“The board confirms the use by the IDF of weaponry such as 120 mm high explosive anti-tank projectiles and 155 MM high explosive projectiles on or in the surrounding area of UNRWA schools where civilians had taken refuge. In the incidents investigated at least 44 people were killed and 227 injured including women and children. In none of the schools which were hit directly or in the immediate vicinity, were weapons discovered or fired from. If it were confirmed that militants did fire rockets from our schools we would condemn it, just as we robustly we condemned other violations of our neutrality.”

“The findings of the secretary general’s inquiry are fully consistent with the statements made by UNRWA that we did not hand any weapons over to Hamas. The Board of Inquiry has not found any evidence that we did. The Board of Inquiry found that upon the first discovery UNRWA senior management notified local authorities in Gaza about the weapons and asked for their removal. Within days of the first unprecedented discovery, the UN had established a mechanism for dealing with the weaponry and by the time of the third discovery, international experts were on hand.”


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The International Court of Justice Advisory Opinion on the Wall – Nine Years Later

“2013, 9 July is the ninth anniversary of the International Court of Justice’s (ICJ) Advisory Opinion on the Legal Consequences of the Construction of a Wall in the Occupied Palestinian Territory. In its landmark opinion, the ICJ found that Israel is obligated to cease the construction of the wall in the occupied Palestinian territory (oPt), including East Jerusalem; dismantle the structure therein situated; rescind all legislative and regulatory acts relating to the wall; and make reparations for all damage caused by the construction of the wall (para. 163).

To mark the anniversary, UNRWA has chosen to tell the stories of two Palestine refugee families. One lives in the village of Qatanna, northwest of Jerusalem, where construction of the Barrier was completed in 2009. The other lives in Al Walaja, where the Barrier is under construction. These families are both experiencing dispossession and compromised freedom of movement. Their stories highlight the day-to-day impact on Palestinians of Israel’s ongoing refusal to comply with the ICJ ruling.
The Nijim family in Qatanna

The Nijim family has lived in their home on the outskirts of the village of Qatanna since 1967. Qatanna is one of the eight Palestinian villages comprising the ‘Biddu enclave’ in the oPt and surrounded to the north, east and west by the Barrier. Following the construction of the Barrier, the Nijim family found itself located on the ‘Israeli side’ of the Barrier, encircled on three sides and isolated from the rest of the village, and living in the “Seam Zone”. The ‘Seam Zone’ refers to West bank territory that is located between the 1949 Armistice Line (or “Green Line”) and the Barrier. Because they live in the Seam Zone, every member of the Nijim family is required to obtain permits from the Israeli authorities in order to reside in their own home.

In 2009, the Israeli authorities built an ‘enclosed,’ gated concrete bridge over the Barrier’s patrol road to allow the family access to the ‘West Bank side’ of the Barrier. Until 2011, the Nijim family held the key to the gate that locked them onto their property. However, that year, without any warning, the authorities replaced the lock with an electronic surveillance system, complete with five video cameras and an intercom system. Now, every entry and exit from the Nijim property is controlled remotely by the Israeli Border Police. On many occasions, the family is stuck waiting for hours for the Border Police to open the gate.

The isolation of the Nijim family has had significant impact on their daily lives. Because access to their home is prohibited by the Israeli authorities to anyone other than the 18 primary inhabitants, they are not able to celebrate even the most important of events, such as family weddings, in their home. With the holy month of Ramadan approaching, the family will once again be unable to host guests. Furthermore, their ability to come and go depends on the whims of the remote operators of the electronic gate that controls access to their home. In light of the access constraints, when the press team tried to interview the family, it could only do so by phone.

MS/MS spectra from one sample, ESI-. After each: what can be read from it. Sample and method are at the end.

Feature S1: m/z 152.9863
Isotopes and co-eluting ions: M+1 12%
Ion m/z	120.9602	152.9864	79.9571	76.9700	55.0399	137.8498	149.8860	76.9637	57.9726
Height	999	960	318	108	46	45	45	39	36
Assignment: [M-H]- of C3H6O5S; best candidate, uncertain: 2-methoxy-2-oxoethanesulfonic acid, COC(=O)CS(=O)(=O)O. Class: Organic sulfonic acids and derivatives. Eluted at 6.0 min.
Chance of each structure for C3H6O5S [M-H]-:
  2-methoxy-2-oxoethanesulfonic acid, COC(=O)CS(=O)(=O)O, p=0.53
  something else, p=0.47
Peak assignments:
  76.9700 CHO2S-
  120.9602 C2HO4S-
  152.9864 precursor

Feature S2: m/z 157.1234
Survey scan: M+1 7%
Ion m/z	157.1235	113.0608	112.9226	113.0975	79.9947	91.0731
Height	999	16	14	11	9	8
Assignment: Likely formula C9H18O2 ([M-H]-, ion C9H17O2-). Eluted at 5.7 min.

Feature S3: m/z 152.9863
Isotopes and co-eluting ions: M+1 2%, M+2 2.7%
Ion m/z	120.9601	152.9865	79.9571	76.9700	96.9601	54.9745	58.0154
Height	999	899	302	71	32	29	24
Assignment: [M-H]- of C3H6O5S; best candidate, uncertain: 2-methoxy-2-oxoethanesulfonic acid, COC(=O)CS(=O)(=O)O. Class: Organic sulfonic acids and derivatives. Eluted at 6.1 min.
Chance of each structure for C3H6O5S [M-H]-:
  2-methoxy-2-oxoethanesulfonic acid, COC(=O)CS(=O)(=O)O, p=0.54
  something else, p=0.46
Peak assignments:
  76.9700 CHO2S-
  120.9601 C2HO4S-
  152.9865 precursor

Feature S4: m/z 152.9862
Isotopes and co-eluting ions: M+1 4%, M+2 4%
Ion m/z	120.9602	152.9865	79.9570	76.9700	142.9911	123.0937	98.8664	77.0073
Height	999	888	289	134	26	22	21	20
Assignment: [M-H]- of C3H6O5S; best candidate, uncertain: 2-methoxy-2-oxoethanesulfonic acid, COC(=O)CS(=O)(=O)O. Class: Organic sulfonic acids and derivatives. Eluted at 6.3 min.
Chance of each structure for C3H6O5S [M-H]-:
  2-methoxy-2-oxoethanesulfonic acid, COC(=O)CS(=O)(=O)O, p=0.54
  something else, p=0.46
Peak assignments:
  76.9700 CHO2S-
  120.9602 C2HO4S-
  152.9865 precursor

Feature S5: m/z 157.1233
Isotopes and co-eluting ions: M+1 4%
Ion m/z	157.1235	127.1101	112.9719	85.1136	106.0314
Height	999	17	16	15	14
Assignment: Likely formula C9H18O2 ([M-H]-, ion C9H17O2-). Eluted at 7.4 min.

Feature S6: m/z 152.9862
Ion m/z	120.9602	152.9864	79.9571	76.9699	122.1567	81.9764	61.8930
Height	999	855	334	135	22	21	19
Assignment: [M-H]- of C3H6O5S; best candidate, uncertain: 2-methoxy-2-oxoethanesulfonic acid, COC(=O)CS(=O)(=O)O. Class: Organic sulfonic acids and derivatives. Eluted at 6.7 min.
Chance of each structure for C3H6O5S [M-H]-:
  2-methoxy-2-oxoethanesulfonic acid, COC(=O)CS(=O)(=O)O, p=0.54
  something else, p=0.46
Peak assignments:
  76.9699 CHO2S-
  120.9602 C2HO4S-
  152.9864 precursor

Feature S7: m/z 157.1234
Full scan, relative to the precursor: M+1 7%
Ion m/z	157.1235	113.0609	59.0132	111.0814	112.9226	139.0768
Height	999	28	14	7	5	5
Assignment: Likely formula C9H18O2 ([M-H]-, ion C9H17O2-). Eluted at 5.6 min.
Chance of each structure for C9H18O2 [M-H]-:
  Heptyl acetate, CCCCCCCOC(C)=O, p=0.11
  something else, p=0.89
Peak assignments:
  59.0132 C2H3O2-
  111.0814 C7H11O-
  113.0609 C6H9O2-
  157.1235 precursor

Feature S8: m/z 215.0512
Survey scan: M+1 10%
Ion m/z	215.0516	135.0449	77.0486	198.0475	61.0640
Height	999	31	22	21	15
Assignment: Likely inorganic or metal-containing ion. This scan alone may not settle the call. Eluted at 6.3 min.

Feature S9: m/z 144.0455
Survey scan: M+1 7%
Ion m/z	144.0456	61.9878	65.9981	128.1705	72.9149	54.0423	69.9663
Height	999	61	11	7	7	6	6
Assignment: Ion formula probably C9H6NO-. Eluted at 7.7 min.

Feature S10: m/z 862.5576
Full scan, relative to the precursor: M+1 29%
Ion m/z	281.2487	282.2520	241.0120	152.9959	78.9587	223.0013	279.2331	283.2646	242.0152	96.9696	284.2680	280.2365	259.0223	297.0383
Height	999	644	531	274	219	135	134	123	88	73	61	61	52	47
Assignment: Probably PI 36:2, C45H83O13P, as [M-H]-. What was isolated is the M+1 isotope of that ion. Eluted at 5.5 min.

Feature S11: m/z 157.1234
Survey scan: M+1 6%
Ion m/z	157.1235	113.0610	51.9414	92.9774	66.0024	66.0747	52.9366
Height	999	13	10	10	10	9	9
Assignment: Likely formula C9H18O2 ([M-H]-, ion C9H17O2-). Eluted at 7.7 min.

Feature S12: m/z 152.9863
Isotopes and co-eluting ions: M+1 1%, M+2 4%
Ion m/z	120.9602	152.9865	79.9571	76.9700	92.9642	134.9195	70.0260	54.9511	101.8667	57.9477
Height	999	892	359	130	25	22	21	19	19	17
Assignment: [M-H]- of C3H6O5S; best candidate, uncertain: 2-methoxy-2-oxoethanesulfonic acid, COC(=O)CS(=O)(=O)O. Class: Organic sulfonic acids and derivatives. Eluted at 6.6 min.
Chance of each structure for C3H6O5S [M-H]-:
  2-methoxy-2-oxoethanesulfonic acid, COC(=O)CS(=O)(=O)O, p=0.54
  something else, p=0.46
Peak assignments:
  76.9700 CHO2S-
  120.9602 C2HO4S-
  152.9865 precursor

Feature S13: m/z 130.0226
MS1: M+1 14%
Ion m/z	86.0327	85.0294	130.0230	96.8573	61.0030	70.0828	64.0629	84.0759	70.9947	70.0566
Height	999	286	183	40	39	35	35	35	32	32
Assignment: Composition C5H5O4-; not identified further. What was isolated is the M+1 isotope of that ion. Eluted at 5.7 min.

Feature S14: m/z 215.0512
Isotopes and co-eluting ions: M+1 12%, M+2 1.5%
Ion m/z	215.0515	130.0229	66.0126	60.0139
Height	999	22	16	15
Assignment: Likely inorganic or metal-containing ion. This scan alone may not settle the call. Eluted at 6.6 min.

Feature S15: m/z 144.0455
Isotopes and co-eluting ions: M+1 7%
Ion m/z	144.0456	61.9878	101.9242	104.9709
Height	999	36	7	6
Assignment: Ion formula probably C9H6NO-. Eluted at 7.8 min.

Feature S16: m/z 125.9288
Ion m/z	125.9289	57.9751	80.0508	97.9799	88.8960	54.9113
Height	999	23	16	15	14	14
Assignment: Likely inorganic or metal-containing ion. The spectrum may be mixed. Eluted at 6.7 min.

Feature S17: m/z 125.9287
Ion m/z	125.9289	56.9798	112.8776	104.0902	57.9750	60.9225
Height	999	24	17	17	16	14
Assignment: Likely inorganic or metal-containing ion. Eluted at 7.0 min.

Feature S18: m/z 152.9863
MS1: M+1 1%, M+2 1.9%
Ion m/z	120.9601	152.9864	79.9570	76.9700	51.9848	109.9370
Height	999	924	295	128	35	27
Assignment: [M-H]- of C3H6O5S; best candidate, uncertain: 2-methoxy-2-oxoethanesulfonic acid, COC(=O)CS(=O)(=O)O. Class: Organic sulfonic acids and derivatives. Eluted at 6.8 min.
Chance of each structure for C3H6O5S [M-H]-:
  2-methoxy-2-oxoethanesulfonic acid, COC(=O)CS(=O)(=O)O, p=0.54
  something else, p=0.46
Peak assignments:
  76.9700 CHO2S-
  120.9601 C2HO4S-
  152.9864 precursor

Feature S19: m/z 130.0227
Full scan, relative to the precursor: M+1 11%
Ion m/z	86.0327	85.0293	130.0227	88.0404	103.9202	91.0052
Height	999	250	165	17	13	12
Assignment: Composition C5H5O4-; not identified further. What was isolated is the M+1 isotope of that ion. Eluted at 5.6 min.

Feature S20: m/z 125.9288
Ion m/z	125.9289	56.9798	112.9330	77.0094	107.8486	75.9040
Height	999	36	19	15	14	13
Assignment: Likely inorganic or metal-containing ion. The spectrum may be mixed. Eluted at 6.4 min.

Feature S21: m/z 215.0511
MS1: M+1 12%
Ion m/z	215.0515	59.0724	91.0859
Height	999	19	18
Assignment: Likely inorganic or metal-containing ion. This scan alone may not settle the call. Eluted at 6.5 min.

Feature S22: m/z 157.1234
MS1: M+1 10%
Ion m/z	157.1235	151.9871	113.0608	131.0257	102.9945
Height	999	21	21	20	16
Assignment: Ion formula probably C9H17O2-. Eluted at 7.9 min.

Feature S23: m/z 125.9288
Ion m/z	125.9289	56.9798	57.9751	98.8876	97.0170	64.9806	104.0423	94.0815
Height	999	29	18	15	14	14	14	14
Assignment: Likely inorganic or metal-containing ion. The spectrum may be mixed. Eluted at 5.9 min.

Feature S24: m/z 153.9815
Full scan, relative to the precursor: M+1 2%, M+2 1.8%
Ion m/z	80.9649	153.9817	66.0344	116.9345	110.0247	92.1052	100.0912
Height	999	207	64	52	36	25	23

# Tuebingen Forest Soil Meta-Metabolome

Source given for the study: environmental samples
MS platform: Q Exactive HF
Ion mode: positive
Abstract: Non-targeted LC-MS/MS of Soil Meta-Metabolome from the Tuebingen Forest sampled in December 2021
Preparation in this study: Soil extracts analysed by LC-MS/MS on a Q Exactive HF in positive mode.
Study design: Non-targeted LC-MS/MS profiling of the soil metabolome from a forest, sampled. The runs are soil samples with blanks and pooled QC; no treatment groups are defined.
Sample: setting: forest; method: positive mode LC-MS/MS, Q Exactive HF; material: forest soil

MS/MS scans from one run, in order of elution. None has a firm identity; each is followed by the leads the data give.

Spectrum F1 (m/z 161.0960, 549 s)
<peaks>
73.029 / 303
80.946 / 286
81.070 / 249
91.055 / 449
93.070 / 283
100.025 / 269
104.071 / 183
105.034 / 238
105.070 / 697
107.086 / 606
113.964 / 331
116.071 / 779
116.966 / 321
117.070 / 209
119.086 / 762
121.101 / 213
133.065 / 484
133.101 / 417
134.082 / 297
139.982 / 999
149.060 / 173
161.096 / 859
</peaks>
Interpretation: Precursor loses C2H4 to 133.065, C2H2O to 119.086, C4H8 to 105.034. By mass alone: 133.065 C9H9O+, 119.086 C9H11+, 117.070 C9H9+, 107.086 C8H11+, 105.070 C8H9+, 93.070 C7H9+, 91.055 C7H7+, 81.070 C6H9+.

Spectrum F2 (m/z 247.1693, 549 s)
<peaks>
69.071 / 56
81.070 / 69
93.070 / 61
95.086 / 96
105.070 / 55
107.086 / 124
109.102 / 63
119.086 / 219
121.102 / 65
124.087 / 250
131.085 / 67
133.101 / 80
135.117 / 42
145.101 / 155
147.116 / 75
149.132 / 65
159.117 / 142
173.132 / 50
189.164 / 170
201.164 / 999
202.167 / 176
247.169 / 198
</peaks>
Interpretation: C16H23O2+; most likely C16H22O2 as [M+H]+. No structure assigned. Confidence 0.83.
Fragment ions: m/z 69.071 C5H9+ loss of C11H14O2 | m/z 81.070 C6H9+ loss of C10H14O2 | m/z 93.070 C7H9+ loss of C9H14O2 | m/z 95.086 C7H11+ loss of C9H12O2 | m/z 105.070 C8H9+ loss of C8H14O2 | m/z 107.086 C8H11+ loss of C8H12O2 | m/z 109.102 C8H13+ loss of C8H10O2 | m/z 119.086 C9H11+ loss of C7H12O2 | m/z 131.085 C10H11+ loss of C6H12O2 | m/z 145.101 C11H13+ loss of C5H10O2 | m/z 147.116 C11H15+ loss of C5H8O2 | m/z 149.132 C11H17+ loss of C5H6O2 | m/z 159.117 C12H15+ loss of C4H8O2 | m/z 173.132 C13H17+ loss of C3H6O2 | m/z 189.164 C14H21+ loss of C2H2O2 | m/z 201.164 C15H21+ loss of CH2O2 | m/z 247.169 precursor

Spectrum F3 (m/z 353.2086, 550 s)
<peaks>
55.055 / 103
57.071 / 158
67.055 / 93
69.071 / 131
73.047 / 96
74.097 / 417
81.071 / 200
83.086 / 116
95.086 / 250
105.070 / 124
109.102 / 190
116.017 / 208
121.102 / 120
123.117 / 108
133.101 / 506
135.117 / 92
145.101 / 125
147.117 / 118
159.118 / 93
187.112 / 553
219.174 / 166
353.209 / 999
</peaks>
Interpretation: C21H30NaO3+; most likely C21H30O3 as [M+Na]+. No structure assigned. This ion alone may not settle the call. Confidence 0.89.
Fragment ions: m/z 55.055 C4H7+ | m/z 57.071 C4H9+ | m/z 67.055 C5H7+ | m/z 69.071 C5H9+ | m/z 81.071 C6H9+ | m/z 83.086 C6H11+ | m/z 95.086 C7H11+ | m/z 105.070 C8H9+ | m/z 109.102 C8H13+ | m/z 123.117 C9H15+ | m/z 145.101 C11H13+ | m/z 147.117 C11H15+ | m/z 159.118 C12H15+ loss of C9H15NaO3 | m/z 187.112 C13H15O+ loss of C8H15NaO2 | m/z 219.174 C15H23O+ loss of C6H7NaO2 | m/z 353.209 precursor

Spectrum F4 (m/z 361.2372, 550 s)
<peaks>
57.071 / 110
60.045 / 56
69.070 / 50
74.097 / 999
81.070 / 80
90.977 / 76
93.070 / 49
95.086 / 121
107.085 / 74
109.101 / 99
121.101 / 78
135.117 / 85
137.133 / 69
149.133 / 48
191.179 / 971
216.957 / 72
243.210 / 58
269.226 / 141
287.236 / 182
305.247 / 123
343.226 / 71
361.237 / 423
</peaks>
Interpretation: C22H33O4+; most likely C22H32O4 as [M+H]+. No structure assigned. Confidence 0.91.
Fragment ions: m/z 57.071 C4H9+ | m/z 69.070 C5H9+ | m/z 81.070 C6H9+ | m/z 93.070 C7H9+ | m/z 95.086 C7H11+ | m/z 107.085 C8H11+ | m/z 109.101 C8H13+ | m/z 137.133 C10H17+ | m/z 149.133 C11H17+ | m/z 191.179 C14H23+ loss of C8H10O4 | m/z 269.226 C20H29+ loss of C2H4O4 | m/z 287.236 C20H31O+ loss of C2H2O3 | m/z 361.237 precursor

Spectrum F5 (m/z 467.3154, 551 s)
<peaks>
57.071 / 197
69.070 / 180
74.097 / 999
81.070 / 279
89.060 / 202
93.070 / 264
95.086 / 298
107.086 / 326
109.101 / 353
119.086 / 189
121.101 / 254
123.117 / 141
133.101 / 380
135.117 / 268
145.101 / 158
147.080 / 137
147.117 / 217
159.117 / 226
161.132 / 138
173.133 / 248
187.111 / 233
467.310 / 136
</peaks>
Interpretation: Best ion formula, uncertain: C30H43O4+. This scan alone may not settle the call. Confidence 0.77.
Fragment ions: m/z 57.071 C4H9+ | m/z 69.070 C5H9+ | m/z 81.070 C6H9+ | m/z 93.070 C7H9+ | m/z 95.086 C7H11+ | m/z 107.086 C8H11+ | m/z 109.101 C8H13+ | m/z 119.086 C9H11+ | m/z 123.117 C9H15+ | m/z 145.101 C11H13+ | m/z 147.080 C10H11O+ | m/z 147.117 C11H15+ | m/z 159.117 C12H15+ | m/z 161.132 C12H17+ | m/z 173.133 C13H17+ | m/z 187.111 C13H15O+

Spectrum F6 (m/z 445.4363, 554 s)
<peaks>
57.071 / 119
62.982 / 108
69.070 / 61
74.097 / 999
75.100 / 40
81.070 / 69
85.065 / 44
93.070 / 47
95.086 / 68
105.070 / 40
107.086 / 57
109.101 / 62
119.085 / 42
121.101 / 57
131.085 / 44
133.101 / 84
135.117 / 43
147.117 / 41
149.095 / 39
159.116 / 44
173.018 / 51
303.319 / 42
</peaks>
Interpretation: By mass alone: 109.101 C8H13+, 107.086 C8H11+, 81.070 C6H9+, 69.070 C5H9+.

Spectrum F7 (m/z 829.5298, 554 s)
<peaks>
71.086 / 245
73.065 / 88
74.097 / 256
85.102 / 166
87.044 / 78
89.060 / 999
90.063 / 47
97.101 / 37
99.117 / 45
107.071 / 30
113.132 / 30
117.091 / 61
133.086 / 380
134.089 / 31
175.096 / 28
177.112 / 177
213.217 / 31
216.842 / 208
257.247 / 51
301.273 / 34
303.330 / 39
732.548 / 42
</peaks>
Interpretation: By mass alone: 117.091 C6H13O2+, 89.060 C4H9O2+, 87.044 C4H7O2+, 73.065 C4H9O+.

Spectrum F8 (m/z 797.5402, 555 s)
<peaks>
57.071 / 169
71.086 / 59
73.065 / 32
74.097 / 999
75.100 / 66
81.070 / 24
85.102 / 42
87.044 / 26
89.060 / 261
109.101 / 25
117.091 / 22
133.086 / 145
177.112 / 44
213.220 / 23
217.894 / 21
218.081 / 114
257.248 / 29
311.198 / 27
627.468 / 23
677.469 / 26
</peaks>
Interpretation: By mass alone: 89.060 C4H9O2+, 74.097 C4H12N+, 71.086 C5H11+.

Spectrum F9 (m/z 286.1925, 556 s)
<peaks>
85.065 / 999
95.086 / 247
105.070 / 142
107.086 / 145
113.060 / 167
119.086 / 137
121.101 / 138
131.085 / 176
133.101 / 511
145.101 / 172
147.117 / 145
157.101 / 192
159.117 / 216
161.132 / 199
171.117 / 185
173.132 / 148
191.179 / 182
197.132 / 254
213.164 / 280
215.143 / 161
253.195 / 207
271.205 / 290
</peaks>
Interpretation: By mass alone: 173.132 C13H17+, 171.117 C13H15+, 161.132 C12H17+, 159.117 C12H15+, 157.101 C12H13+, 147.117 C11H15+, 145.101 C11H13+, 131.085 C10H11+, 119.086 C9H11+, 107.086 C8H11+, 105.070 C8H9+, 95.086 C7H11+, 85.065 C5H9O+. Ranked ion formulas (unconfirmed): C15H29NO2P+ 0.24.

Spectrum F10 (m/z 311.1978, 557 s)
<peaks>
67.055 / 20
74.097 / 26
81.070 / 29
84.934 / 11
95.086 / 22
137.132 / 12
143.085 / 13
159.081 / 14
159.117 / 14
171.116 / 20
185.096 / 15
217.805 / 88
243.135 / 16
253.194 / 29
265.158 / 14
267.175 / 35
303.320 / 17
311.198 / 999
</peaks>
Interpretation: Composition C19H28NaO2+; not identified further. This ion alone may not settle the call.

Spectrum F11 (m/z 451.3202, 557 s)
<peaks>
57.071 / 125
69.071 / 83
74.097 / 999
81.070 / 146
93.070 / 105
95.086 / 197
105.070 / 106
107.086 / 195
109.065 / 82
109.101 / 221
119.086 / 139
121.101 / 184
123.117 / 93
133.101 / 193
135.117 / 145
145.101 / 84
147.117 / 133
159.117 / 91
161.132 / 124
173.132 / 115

“We will remain here and keep fighting through the difficulties we face until the end,” asserts Mr Nijim when asked how much longer he believes he can live through these restrictions on his family’s movement. “My home has become a group prison for me and my family, but we are not going anywhere.”
The Hajajeh family in Al Walaja

The story of Omar Hajajeh of Al Walaja, a village between Jerusalem and Bethlehem, adds a counterpoint to that of the Nijim family in Qatanna. Mr Hajajeh, his wife and their three children are living in a house located along the route of the Barrier. Once the construction of the Barrier has been completed, the Hajajehs’ house will be completely isolated from Al Walaja. The only access point for the family between their home and the village will be through the tunnel built under the Barrier by the Israeli authorities.

The family has recently been told that a gate will be constructed to allow them access to their home. Mr Hajajeh fears that the introduction of a gate will further diminish his freedom of movement and increase his isolation from his ancestral lands. As with the Nijim family, access to and from the house will be completely in the control of the Israeli authorities. Once the construction of the gate is complete, the family’s guests will have to coordinate their visit with the Israeli authorities some 12 hours in advance of their arrival. Furthermore, no one other than the primary inhabitants of the Hajajeh house will be allowed by the Israeli authorities to stay in their household overnight.

Although construction of the Barrier was halted for several months, work resumed from April 2010 until early 2013 on the eastern, northern and western sides of Al Walaja. The Barrier is now in its final stages of construction.
Israel’s obligations to comply with international law

As the occupying power, Israel must take all measures to fulfill its obligations under international law, including: comply with the findings of the ICJ Advisory Opinion, namely cease the construction of the wall in the oPt, including East Jerusalem; dismantle the structure therein situated; rescind all legislative and regulatory acts relating to the wall; and make reparations for all damage caused by the construction of the wall.”